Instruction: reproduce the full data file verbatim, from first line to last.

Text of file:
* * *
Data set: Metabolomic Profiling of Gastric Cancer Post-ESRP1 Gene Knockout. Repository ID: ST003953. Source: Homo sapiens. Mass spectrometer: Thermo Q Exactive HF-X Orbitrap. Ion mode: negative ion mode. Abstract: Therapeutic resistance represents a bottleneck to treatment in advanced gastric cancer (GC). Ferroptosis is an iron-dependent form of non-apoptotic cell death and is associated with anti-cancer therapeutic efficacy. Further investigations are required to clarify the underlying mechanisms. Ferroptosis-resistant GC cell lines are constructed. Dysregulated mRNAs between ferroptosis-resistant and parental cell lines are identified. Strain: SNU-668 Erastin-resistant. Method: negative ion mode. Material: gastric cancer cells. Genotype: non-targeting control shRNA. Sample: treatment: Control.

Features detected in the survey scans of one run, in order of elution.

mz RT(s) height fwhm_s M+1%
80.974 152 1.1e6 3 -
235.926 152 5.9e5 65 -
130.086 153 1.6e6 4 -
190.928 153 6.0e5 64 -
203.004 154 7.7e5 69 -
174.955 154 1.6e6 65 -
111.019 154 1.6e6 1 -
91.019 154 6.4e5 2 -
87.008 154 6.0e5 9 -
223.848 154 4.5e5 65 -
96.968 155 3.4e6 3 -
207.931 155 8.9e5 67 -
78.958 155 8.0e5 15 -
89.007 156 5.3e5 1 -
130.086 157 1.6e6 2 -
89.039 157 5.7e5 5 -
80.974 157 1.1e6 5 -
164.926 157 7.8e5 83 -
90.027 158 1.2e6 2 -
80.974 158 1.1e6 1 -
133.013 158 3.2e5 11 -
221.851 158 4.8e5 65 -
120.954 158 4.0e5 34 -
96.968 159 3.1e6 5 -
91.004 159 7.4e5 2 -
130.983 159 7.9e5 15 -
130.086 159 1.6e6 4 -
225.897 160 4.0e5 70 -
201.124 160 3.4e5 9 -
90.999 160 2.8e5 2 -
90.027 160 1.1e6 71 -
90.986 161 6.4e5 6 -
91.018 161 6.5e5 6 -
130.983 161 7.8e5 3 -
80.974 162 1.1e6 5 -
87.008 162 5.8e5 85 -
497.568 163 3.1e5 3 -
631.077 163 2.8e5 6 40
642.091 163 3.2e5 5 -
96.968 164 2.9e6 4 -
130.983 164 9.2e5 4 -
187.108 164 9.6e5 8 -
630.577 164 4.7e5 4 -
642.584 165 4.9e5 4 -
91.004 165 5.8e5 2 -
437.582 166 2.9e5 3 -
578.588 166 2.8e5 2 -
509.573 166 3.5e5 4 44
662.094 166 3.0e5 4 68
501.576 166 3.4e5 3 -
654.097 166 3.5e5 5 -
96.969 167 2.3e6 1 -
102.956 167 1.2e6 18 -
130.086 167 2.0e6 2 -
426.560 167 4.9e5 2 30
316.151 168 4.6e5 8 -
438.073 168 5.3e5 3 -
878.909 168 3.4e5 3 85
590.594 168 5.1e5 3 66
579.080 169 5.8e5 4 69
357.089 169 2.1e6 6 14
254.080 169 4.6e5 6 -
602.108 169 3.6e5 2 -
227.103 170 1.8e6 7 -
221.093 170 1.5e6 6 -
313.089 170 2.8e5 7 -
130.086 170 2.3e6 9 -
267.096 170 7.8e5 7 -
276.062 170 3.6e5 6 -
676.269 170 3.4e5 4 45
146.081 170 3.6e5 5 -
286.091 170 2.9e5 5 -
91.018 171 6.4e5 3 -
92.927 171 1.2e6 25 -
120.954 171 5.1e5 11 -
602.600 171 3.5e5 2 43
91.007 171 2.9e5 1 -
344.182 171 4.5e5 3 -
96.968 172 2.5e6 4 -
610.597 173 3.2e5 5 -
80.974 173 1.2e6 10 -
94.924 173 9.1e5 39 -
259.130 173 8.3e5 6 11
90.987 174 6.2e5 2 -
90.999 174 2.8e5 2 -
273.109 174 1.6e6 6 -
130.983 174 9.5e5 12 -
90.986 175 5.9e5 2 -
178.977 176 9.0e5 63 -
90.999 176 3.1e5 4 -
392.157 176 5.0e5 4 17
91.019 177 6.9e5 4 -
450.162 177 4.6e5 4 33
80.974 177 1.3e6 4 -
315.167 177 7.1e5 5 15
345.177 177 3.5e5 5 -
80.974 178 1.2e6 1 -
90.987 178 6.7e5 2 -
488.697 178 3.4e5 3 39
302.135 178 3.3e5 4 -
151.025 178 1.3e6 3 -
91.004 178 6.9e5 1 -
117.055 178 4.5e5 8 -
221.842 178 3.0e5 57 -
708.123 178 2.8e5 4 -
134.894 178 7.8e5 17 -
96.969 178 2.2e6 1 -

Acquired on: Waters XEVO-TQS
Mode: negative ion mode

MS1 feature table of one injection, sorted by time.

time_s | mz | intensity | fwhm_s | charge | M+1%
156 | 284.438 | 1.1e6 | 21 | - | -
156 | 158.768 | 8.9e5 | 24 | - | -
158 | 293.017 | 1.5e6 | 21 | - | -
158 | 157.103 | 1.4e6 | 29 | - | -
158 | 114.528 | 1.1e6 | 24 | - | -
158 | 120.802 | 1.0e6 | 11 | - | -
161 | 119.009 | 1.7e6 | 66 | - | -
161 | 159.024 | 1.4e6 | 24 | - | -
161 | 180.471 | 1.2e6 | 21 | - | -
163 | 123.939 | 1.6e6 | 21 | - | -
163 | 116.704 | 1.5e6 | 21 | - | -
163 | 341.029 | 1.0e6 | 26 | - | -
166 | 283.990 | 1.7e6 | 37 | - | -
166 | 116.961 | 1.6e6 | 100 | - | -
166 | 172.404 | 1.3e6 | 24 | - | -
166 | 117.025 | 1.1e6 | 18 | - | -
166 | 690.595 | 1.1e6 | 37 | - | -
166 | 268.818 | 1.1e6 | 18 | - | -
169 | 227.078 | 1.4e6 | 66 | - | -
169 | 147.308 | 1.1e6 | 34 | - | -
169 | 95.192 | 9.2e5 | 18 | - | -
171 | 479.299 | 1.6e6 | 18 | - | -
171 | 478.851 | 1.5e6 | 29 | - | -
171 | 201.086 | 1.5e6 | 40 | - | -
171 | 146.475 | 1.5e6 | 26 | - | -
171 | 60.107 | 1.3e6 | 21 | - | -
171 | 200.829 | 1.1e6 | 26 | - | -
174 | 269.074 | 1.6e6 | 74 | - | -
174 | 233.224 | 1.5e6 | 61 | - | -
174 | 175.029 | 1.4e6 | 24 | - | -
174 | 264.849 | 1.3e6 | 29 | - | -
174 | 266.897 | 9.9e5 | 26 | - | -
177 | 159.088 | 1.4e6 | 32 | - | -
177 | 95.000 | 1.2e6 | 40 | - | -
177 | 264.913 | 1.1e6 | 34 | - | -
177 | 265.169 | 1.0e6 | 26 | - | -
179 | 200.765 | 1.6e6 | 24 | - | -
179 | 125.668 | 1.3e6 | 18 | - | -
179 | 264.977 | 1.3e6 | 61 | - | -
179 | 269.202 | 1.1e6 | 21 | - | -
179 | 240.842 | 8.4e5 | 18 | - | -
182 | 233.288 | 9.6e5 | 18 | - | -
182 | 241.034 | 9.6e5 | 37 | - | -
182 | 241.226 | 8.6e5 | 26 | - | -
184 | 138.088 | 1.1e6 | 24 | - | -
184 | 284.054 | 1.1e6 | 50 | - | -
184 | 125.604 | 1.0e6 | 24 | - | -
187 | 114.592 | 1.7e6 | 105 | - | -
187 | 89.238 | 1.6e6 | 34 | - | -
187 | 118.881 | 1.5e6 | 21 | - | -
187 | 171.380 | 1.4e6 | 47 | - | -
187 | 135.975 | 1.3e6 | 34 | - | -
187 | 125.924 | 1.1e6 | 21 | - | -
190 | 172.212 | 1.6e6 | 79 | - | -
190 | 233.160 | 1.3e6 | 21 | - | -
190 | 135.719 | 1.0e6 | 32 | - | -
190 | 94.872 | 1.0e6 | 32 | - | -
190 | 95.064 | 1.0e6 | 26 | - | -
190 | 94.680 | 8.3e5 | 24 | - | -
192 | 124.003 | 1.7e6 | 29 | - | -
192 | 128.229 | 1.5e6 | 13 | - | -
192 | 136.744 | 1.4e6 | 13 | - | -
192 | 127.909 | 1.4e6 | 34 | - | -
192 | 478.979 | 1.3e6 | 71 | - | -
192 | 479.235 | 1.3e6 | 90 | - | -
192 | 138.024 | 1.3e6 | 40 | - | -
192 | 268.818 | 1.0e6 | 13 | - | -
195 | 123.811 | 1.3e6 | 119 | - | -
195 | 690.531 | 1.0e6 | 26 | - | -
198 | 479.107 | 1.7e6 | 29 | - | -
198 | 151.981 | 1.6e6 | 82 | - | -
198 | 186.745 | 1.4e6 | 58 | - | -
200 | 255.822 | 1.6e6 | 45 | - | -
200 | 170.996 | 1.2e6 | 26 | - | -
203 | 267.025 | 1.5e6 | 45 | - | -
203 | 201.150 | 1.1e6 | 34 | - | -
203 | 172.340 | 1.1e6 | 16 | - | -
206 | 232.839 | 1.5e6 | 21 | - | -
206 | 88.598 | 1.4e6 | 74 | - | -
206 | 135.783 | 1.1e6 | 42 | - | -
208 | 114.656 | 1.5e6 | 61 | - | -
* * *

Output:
Data set: Metabolomic Profiling of Gastric Cancer Post-ESRP1 Gene Knockout. Repository ID: ST003953. Source: Homo sapiens. Mass spectrometer: Thermo Q Exactive HF-X Orbitrap. Ion mode: negative ion mode. Abstract: Therapeutic resistance represents a bottleneck to treatment in advanced gastric cancer (GC). Ferroptosis is an iron-dependent form of non-apoptotic cell death and is associated with anti-cancer therapeutic efficacy. Further investigations are required to clarify the underlying mechanisms. Ferroptosis-resistant GC cell lines are constructed. Dysregulated mRNAs between ferroptosis-resistant and parental cell lines are identified. Strain: SNU-668 Erastin-resistant. Method: negative ion mode. Material: gastric cancer cells. Genotype: non-targeting control shRNA. Sample: treatment: Control.

Features detected in the survey scans of one run, in order of elution.

mz RT(s) height fwhm_s M+1%
80.974 152 1.1e6 3 -
235.926 152 5.9e5 65 -
130.086 153 1.6e6 4 -
190.928 153 6.0e5 64 -
203.004 154 7.7e5 69 -
174.955 154 1.6e6 65 -
111.019 154 1.6e6 1 -
91.019 154 6.4e5 2 -
87.008 154 6.0e5 9 -
223.848 154 4.5e5 65 -
96.968 155 3.4e6 3 -
207.931 155 8.9e5 67 -
78.958 155 8.0e5 15 -
89.007 156 5.3e5 1 -
130.086 157 1.6e6 2 -
89.039 157 5.7e5 5 -
80.974 157 1.1e6 5 -
164.926 157 7.8e5 83 -
90.027 158 1.2e6 2 -
80.974 158 1.1e6 1 -
133.013 158 3.2e5 11 -
221.851 158 4.8e5 65 -
120.954 158 4.0e5 34 -
96.968 159 3.1e6 5 -
91.004 159 7.4e5 2 -
130.983 159 7.9e5 15 -
130.086 159 1.6e6 4 -
225.897 160 4.0e5 70 -
201.124 160 3.4e5 9 -
90.999 160 2.8e5 2 -
90.027 160 1.1e6 71 -
90.986 161 6.4e5 6 -
91.018 161 6.5e5 6 -
130.983 161 7.8e5 3 -
80.974 162 1.1e6 5 -
87.008 162 5.8e5 85 -
497.568 163 3.1e5 3 -
631.077 163 2.8e5 6 40
642.091 163 3.2e5 5 -
96.968 164 2.9e6 4 -
130.983 164 9.2e5 4 -
187.108 164 9.6e5 8 -
630.577 164 4.7e5 4 -
642.584 165 4.9e5 4 -
91.004 165 5.8e5 2 -
437.582 166 2.9e5 3 -
578.588 166 2.8e5 2 -
509.573 166 3.5e5 4 44
662.094 166 3.0e5 4 68
501.576 166 3.4e5 3 -
654.097 166 3.5e5 5 -
96.969 167 2.3e6 1 -
102.956 167 1.2e6 18 -
130.086 167 2.0e6 2 -
426.560 167 4.9e5 2 30
316.151 168 4.6e5 8 -
438.073 168 5.3e5 3 -
878.909 168 3.4e5 3 85
590.594 168 5.1e5 3 66
579.080 169 5.8e5 4 69
357.089 169 2.1e6 6 14
254.080 169 4.6e5 6 -
602.108 169 3.6e5 2 -
227.103 170 1.8e6 7 -
221.093 170 1.5e6 6 -
313.089 170 2.8e5 7 -
130.086 170 2.3e6 9 -
267.096 170 7.8e5 7 -
276.062 170 3.6e5 6 -
676.269 170 3.4e5 4 45
146.081 170 3.6e5 5 -
286.091 170 2.9e5 5 -
91.018 171 6.4e5 3 -
92.927 171 1.2e6 25 -
120.954 171 5.1e5 11 -
602.600 171 3.5e5 2 43
91.007 171 2.9e5 1 -
344.182 171 4.5e5 3 -
96.968 172 2.5e6 4 -
610.597 173 3.2e5 5 -
80.974 173 1.2e6 10 -
94.924 173 9.1e5 39 -
259.130 173 8.3e5 6 11
90.987 174 6.2e5 2 -
90.999 174 2.8e5 2 -
273.109 174 1.6e6 6 -
130.983 174 9.5e5 12 -
90.986 175 5.9e5 2 -
178.977 176 9.0e5 63 -
90.999 176 3.1e5 4 -
392.157 176 5.0e5 4 17
91.019 177 6.9e5 4 -
450.162 177 4.6e5 4 33
80.974 177 1.3e6 4 -
315.167 177 7.1e5 5 15
345.177 177 3.5e5 5 -
80.974 178 1.2e6 1 -
90.987 178 6.7e5 2 -
488.697 178 3.4e5 3 39
302.135 178 3.3e5 4 -
151.025 178 1.3e6 3 -
91.004 178 6.9e5 1 -
117.055 178 4.5e5 8 -
221.842 178 3.0e5 57 -
708.123 178 2.8e5 4 -
134.894 178 7.8e5 17 -
96.969 178 2.2e6 1 -

Acquired on: Waters XEVO-TQS
Mode: negative ion mode

MS1 feature table of one injection, sorted by time.

time_s | mz | intensity | fwhm_s | charge | M+1%
156 | 284.438 | 1.1e6 | 21 | - | -
156 | 158.768 | 8.9e5 | 24 | - | -
158 | 293.017 | 1.5e6 | 21 | - | -
158 | 157.103 | 1.4e6 | 29 | - | -
158 | 114.528 | 1.1e6 | 24 | - | -
158 | 120.802 | 1.0e6 | 11 | - | -
161 | 119.009 | 1.7e6 | 66 | - | -
161 | 159.024 | 1.4e6 | 24 | - | -
161 | 180.471 | 1.2e6 | 21 | - | -
163 | 123.939 | 1.6e6 | 21 | - | -
163 | 116.704 | 1.5e6 | 21 | - | -
163 | 341.029 | 1.0e6 | 26 | - | -
166 | 283.990 | 1.7e6 | 37 | - | -
166 | 116.961 | 1.6e6 | 100 | - | -
166 | 172.404 | 1.3e6 | 24 | - | -
166 | 117.025 | 1.1e6 | 18 | - | -
166 | 690.595 | 1.1e6 | 37 | - | -
166 | 268.818 | 1.1e6 | 18 | - | -
169 | 227.078 | 1.4e6 | 66 | - | -
169 | 147.308 | 1.1e6 | 34 | - | -
169 | 95.192 | 9.2e5 | 18 | - | -
171 | 479.299 | 1.6e6 | 18 | - | -
171 | 478.851 | 1.5e6 | 29 | - | -
171 | 201.086 | 1.5e6 | 40 | - | -
171 | 146.475 | 1.5e6 | 26 | - | -
171 | 60.107 | 1.3e6 | 21 | - | -
171 | 200.829 | 1.1e6 | 26 | - | -
174 | 269.074 | 1.6e6 | 74 | - | -
174 | 233.224 | 1.5e6 | 61 | - | -
174 | 175.029 | 1.4e6 | 24 | - | -
174 | 264.849 | 1.3e6 | 29 | - | -
174 | 266.897 | 9.9e5 | 26 | - | -
177 | 159.088 | 1.4e6 | 32 | - | -
177 | 95.000 | 1.2e6 | 40 | - | -
177 | 264.913 | 1.1e6 | 34 | - | -
177 | 265.169 | 1.0e6 | 26 | - | -
179 | 200.765 | 1.6e6 | 24 | - | -
179 | 125.668 | 1.3e6 | 18 | - | -
179 | 264.977 | 1.3e6 | 61 | - | -
179 | 269.202 | 1.1e6 | 21 | - | -
179 | 240.842 | 8.4e5 | 18 | - | -
182 | 233.288 | 9.6e5 | 18 | - | -
182 | 241.034 | 9.6e5 | 37 | - | -
182 | 241.226 | 8.6e5 | 26 | - | -
184 | 138.088 | 1.1e6 | 24 | - | -
184 | 284.054 | 1.1e6 | 50 | - | -
184 | 125.604 | 1.0e6 | 24 | - | -
187 | 114.592 | 1.7e6 | 105 | - | -
187 | 89.238 | 1.6e6 | 34 | - | -
187 | 118.881 | 1.5e6 | 21 | - | -
187 | 171.380 | 1.4e6 | 47 | - | -
187 | 135.975 | 1.3e6 | 34 | - | -
187 | 125.924 | 1.1e6 | 21 | - | -
190 | 172.212 | 1.6e6 | 79 | - | -
190 | 233.160 | 1.3e6 | 21 | - | -
190 | 135.719 | 1.0e6 | 32 | - | -
190 | 94.872 | 1.0e6 | 32 | - | -
190 | 95.064 | 1.0e6 | 26 | - | -
190 | 94.680 | 8.3e5 | 24 | - | -
192 | 124.003 | 1.7e6 | 29 | - | -
192 | 128.229 | 1.5e6 | 13 | - | -
192 | 136.744 | 1.4e6 | 13 | - | -
192 | 127.909 | 1.4e6 | 34 | - | -
192 | 478.979 | 1.3e6 | 71 | - | -
192 | 479.235 | 1.3e6 | 90 | - | -
192 | 138.024 | 1.3e6 | 40 | - | -
192 | 268.818 | 1.0e6 | 13 | - | -
195 | 123.811 | 1.3e6 | 119 | - | -
195 | 690.531 | 1.0e6 | 26 | - | -
198 | 479.107 | 1.7e6 | 29 | - | -
198 | 151.981 | 1.6e6 | 82 | - | -
198 | 186.745 | 1.4e6 | 58 | - | -
200 | 255.822 | 1.6e6 | 45 | - | -
200 | 170.996 | 1.2e6 | 26 | - | -
203 | 267.025 | 1.5e6 | 45 | - | -
203 | 201.150 | 1.1e6 | 34 | - | -
203 | 172.340 | 1.1e6 | 16 | - | -
206 | 232.839 | 1.5e6 | 21 | - | -
206 | 88.598 | 1.4e6 | 74 | - | -
206 | 135.783 | 1.1e6 | 42 | - | -
208 | 114.656 | 1.5e6 | 61 | - | -